Christmas is just around the corner, we hear that phrase every year at this time, and it is.
But is it Christmas or is it happy holidays? Does the word Christmas have to be denigrated, abolished, replaced by other words because Christmas contains the word, Christ? These days, in what governments have decreed is a secular society, it's no longer appropriate.
Helen Clark spent most of her prime ministership drumming that message in.
Religion has no place in the business of the state, except to most of us who grew up with Christmas as the most magical exciting time of the year and something to look forward to all year as we ploughed our way through the three terms of school.
Many resent the interference of the state in our celebration of Christmas, and the interference of the social engineers who would have us celebrate happy holidays, send greetings cards, enjoy the festive season, have a piece of festive cake, and go to the local Santa parade, not Christmas parade.
It's parade season, and in most towns now it's the Santa Parade and Father Christmas is Santa Claus.
In Auckland, the Council funding organisation ATEED is withdrawing public funding for the parade, which has been running every November for 85 years. Its long-term Destination Auckland 2025 Strategy aims to grow tourism and the local economy in a sustainable way.
It says the Farmers' Santa parade no longer fits and is not a big driver of domestic tourism into Auckland.
General manager of Destination, Steve Armitage says the Chinese lantern festival and the Diwali festival have programmes of activity sustained for a week or so and are more promotable and likelier to attract more visitors.
In the 2016/17 financial year, those two festivals attracted 1450 and 2810 bed nights respectively. The Parade is no longer a priority event.
Which is very sad for a city whose vibrancy and community spirit are enhanced by the parade, which attracts hundreds of thousands of families, of parents and their kids, into the usually virtually deserted CBD and lights up the faces of onlookers with delight, as they watch a colourful array of favourite characters, marching groups, bands, clowns, floats of every description, and of course Santa in his sleigh, the most identifiable icon of them all.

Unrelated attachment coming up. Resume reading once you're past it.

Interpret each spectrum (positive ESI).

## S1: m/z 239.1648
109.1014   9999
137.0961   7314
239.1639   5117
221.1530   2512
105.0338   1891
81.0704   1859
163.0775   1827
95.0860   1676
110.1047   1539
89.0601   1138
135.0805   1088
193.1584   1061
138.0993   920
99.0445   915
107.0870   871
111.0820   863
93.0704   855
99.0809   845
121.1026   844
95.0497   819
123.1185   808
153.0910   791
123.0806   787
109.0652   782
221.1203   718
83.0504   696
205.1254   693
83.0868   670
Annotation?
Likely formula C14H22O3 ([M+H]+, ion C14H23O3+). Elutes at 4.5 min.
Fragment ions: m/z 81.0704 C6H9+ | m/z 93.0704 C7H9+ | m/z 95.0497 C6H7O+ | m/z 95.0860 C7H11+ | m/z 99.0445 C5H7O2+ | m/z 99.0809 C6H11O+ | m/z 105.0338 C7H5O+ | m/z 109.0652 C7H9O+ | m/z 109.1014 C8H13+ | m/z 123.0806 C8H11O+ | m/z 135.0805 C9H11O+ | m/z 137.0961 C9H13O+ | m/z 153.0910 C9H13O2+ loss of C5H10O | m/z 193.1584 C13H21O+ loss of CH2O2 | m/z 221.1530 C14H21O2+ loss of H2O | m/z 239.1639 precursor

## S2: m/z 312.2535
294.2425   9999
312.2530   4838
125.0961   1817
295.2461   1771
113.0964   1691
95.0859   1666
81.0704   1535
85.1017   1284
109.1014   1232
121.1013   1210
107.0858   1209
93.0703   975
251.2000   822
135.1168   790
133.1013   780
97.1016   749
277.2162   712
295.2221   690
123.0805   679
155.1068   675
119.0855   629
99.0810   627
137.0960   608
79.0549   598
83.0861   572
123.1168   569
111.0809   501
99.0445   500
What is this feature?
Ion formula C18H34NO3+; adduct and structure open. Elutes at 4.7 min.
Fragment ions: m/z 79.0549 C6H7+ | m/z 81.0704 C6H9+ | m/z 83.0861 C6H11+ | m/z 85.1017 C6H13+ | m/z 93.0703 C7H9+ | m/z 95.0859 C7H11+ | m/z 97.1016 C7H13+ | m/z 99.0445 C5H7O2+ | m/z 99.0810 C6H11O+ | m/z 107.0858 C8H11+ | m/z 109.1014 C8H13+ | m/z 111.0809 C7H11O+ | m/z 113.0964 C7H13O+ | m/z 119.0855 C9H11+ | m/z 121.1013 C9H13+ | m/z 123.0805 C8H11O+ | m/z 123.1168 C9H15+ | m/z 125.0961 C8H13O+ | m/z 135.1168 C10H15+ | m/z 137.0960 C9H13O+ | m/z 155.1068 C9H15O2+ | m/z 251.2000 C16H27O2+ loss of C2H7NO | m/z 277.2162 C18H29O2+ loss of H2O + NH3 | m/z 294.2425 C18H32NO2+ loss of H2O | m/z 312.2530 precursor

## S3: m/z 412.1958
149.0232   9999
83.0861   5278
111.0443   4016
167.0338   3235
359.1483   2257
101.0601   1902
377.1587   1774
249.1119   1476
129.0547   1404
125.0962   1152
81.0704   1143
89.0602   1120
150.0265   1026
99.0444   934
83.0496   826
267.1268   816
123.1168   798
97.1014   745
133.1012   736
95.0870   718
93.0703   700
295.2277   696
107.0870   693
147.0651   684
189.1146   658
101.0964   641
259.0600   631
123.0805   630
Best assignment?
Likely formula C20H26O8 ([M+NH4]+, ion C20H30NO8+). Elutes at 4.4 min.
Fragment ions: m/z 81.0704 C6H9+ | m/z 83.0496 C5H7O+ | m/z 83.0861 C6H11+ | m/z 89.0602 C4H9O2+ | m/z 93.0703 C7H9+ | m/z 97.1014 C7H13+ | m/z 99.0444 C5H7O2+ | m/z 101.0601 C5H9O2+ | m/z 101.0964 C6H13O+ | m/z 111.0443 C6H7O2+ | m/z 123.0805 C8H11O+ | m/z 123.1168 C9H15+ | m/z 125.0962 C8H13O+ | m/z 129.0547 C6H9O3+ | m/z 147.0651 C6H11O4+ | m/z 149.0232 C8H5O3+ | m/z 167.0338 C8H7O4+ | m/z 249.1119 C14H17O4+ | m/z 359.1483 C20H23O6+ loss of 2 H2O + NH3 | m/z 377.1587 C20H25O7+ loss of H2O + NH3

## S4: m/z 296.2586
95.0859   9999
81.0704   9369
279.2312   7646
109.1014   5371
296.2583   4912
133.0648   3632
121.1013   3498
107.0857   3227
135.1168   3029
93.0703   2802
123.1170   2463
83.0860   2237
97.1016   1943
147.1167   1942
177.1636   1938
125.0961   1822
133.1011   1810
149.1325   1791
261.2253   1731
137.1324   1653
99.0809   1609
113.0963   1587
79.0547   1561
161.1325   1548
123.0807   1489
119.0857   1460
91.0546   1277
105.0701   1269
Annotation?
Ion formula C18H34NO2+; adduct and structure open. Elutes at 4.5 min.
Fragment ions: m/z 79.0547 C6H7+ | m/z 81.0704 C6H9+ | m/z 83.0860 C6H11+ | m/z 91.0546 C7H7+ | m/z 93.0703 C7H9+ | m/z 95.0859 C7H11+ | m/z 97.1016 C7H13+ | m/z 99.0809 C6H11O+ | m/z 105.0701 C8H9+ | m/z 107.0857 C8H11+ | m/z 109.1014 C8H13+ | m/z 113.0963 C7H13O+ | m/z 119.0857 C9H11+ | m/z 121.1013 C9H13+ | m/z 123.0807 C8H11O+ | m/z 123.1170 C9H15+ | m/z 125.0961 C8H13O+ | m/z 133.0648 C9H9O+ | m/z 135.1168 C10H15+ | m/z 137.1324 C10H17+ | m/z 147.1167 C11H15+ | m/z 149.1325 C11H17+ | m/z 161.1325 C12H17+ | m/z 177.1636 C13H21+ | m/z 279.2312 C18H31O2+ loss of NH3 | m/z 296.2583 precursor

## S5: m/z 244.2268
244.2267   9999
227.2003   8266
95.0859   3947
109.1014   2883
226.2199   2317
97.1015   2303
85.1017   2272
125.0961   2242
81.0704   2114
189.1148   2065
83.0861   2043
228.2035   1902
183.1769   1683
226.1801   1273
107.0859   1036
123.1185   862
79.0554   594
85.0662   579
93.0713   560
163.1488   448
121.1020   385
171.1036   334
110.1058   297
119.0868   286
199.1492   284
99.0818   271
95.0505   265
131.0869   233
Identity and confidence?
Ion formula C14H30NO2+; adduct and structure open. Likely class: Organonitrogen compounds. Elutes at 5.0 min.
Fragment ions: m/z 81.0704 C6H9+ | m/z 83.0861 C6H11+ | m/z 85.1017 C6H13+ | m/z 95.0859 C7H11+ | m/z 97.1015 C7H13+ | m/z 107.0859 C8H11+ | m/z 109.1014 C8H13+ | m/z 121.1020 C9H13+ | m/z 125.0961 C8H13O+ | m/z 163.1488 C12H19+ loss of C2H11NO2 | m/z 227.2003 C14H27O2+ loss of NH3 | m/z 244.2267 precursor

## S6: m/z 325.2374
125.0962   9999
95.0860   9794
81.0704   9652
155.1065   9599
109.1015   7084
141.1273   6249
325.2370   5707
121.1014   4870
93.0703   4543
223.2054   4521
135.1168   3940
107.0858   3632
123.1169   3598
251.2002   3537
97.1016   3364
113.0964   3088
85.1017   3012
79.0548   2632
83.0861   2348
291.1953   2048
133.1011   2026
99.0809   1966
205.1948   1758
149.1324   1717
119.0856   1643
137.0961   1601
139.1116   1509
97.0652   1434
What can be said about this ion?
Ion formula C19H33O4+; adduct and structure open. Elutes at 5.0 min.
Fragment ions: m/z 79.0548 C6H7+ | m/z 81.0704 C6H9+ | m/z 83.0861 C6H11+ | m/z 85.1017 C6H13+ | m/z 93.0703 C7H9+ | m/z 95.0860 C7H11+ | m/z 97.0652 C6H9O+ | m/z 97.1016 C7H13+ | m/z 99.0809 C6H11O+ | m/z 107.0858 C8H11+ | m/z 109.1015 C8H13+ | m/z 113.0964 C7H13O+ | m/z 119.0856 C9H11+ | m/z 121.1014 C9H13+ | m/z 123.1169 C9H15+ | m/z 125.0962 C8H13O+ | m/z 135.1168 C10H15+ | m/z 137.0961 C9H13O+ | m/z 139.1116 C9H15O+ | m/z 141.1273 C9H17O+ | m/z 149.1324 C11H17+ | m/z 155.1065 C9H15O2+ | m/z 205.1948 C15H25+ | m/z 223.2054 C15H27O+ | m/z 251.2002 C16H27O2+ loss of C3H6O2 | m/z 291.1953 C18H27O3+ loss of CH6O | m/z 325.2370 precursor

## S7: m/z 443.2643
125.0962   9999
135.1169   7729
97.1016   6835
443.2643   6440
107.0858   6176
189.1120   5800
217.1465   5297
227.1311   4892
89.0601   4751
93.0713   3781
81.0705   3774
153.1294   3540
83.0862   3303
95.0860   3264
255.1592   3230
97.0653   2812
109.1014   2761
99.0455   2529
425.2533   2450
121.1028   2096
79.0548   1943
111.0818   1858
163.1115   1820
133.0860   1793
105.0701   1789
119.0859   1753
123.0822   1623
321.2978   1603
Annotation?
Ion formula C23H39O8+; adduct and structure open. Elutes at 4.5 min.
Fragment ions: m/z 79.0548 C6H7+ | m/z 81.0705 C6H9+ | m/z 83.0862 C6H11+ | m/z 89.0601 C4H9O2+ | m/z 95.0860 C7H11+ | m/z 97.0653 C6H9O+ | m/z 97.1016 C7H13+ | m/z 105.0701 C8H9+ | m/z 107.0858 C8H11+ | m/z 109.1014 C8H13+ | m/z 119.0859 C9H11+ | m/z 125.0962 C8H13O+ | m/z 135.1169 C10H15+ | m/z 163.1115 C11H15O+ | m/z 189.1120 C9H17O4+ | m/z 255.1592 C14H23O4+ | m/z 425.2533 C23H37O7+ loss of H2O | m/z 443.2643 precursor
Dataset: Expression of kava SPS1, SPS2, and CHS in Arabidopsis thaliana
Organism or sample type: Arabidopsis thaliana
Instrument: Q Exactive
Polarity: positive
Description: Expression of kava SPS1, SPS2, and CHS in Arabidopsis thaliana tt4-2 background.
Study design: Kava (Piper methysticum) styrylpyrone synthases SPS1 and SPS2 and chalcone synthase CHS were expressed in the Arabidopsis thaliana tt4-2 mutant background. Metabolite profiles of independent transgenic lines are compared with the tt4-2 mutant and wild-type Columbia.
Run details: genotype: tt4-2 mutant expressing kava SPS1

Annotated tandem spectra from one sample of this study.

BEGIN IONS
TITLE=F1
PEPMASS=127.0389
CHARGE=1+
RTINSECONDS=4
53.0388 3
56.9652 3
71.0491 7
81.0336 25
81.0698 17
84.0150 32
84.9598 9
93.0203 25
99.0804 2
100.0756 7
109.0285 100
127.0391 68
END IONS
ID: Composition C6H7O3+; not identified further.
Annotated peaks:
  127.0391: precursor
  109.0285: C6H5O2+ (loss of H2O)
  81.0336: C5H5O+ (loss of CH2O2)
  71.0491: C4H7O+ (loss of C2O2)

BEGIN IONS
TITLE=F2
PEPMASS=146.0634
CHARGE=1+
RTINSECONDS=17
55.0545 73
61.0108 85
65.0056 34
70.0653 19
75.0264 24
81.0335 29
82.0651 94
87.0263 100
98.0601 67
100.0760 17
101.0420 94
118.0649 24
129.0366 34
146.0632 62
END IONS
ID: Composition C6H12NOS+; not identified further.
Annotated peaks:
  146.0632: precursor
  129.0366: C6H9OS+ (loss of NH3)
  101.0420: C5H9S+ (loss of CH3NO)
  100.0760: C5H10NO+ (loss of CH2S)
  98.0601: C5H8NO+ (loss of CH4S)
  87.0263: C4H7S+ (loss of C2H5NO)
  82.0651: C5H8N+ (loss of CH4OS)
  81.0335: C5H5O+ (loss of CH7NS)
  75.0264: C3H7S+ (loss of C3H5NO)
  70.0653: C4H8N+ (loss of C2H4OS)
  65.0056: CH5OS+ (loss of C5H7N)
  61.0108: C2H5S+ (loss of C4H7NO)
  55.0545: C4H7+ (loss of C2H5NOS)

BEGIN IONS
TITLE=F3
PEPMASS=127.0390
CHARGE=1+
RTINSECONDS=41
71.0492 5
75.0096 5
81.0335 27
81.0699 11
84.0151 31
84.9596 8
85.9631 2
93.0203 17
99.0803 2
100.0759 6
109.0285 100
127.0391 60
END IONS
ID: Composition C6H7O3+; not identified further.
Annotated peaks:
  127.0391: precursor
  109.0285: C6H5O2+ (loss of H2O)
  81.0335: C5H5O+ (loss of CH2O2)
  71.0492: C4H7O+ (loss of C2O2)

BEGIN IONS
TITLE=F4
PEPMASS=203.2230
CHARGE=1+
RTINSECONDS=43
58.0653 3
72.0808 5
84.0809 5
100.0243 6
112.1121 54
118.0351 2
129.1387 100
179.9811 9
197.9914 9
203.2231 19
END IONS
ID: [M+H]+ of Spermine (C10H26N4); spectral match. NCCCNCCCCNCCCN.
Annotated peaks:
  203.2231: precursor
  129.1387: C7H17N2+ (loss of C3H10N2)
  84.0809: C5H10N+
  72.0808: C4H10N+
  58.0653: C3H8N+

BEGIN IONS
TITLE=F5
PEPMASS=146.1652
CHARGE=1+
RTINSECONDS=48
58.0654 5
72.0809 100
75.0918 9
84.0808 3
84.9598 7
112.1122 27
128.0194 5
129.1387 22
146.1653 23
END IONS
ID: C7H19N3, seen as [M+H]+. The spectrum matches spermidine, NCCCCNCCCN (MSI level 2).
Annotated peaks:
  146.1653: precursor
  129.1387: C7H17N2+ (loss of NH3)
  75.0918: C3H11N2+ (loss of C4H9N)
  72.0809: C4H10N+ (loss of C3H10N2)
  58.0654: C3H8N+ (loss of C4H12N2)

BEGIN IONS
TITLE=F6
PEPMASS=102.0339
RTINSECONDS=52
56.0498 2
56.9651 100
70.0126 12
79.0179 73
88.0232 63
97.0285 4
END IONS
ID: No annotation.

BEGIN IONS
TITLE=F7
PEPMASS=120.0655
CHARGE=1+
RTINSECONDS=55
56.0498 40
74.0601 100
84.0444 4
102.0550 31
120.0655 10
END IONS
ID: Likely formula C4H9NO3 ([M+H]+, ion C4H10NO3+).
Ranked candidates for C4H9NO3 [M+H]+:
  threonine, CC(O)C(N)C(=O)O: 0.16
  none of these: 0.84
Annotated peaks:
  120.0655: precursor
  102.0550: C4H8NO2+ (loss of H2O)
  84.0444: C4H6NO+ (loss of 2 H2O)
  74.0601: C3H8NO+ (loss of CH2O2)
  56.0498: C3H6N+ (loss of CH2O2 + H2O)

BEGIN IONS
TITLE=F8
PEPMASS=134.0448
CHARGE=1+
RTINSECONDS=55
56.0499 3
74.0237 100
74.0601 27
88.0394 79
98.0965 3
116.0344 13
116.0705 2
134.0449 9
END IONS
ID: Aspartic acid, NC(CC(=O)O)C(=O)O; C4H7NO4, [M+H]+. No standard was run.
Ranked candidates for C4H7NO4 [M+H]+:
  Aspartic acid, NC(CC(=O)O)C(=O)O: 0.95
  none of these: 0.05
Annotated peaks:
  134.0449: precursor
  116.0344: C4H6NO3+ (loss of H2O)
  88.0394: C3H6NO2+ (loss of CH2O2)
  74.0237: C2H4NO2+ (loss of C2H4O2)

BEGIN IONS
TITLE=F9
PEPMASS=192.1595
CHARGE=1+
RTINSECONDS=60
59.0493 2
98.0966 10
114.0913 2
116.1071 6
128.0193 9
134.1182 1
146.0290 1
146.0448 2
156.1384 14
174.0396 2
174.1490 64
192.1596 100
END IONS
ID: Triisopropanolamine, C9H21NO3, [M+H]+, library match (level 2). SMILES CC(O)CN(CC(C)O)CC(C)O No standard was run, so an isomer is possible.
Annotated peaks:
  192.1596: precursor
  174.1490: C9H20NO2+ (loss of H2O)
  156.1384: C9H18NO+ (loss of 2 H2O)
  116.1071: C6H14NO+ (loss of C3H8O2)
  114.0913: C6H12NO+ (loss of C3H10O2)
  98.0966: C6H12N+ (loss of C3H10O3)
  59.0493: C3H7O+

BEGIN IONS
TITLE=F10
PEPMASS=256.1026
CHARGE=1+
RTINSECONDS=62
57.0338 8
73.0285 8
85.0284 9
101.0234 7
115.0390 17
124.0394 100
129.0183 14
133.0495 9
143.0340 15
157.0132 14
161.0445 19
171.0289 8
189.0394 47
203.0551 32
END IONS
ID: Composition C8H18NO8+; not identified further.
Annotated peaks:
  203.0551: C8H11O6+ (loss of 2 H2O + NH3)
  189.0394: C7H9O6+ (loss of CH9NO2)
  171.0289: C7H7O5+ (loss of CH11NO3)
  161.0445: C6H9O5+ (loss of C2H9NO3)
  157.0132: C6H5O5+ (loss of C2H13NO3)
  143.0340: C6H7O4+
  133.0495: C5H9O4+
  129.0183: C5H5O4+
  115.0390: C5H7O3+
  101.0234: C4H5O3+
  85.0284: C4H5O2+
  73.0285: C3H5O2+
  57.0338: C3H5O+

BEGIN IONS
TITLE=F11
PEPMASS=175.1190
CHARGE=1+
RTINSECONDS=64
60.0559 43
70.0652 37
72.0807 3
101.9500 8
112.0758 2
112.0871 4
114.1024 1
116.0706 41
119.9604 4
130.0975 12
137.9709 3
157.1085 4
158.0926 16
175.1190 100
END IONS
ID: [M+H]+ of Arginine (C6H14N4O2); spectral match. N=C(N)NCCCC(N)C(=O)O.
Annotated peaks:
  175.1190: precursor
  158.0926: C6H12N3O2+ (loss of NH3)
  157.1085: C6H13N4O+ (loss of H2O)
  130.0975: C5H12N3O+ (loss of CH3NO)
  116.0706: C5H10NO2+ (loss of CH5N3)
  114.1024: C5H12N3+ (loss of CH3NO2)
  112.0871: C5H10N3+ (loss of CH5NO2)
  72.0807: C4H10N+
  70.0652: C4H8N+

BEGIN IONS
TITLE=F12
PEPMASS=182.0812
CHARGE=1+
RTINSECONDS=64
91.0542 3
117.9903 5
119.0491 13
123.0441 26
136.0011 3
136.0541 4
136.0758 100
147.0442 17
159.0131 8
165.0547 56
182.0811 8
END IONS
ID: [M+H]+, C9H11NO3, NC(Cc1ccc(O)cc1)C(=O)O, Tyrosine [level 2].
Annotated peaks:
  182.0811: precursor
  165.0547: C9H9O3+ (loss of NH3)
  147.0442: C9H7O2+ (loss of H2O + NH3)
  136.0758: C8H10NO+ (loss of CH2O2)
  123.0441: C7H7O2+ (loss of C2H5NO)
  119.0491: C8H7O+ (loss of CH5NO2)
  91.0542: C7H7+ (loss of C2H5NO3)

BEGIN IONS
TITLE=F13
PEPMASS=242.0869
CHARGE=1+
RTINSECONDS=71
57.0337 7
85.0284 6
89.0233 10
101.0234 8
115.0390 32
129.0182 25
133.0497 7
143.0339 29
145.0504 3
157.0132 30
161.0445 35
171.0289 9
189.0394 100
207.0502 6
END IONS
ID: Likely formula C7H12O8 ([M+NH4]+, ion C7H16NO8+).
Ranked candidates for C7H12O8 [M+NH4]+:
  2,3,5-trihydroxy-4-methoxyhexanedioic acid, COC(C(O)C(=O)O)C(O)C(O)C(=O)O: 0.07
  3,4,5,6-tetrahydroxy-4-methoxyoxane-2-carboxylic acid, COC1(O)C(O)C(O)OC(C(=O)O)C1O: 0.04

The grinches who would deny us Christmas, say it would offend those who subscribe to religions other than Christian ones in our new multicultural society. That's their excuse for shutting down the word Christmas, but their true agenda is that they themselves have decided Christmas is no longer an appropriate word and would have us wish each other Happy Holidays rather than Merry Christmas.
People from those other religions and cultures phone me on talkback and tell me they are not at all offended. They are offended by the accusation that they are offended. They themselves take their kids to the parade to witness this Western heritage spectacle, just as we transpire welcome to participate in the lantern festival and Diwali.
Steve Armitage says the Pride Parade is another example of an event seeing solid growth in terms of attracting visitors from outside of Auckland. But that parade is now in chaos and its future in doubt.
He says the Santa parade runs for just a few hours on one day of the year and the mayor and council are looking for alternative revenue streams, to reduce the dependency on ratepayers.
The parade this year was facing a $100,000 operating loss. Last year's loss was $78,000.
That's despite the support of several sponsors and more than a 1000 volunteers.
It's not only Auckland that has parade problems, Christchurch City councillors are also reportedly confused as to why a Santa parade was not classed as a major event and supported by that city's events agency.
Do councils, known for spending millions on feasibility studies and expensive decorative mirrors and screens in libraries and heaven knows what, have some social responsibility to help foster such an event in the spirit of Christmas and to foster community spirit.
I think so. I as, a ratepayer expect that such an occasion is something that should attract some council money, along with that of sponsors. Let the grinches think again before they further torpedo an event that brings pleasure and delight and joy and continues to have tremendous public support. For the one in five Kiwi families, the Sallies say can't afford Christmas, it's a wonderful pageant, and it's free.
Thank goodness for Gull New Zealand stepping up and supporting the parade for the next two years. They may sell more petrol, but their generosity is encapsulated by their general manager Dave Bodger who says leaving an iconic event like this in jeopardy is Grinch-like and not on.
He says it's Christmas, after all. He's right. 'Onya Gull, 'onya Santa,and 'onya Christmas.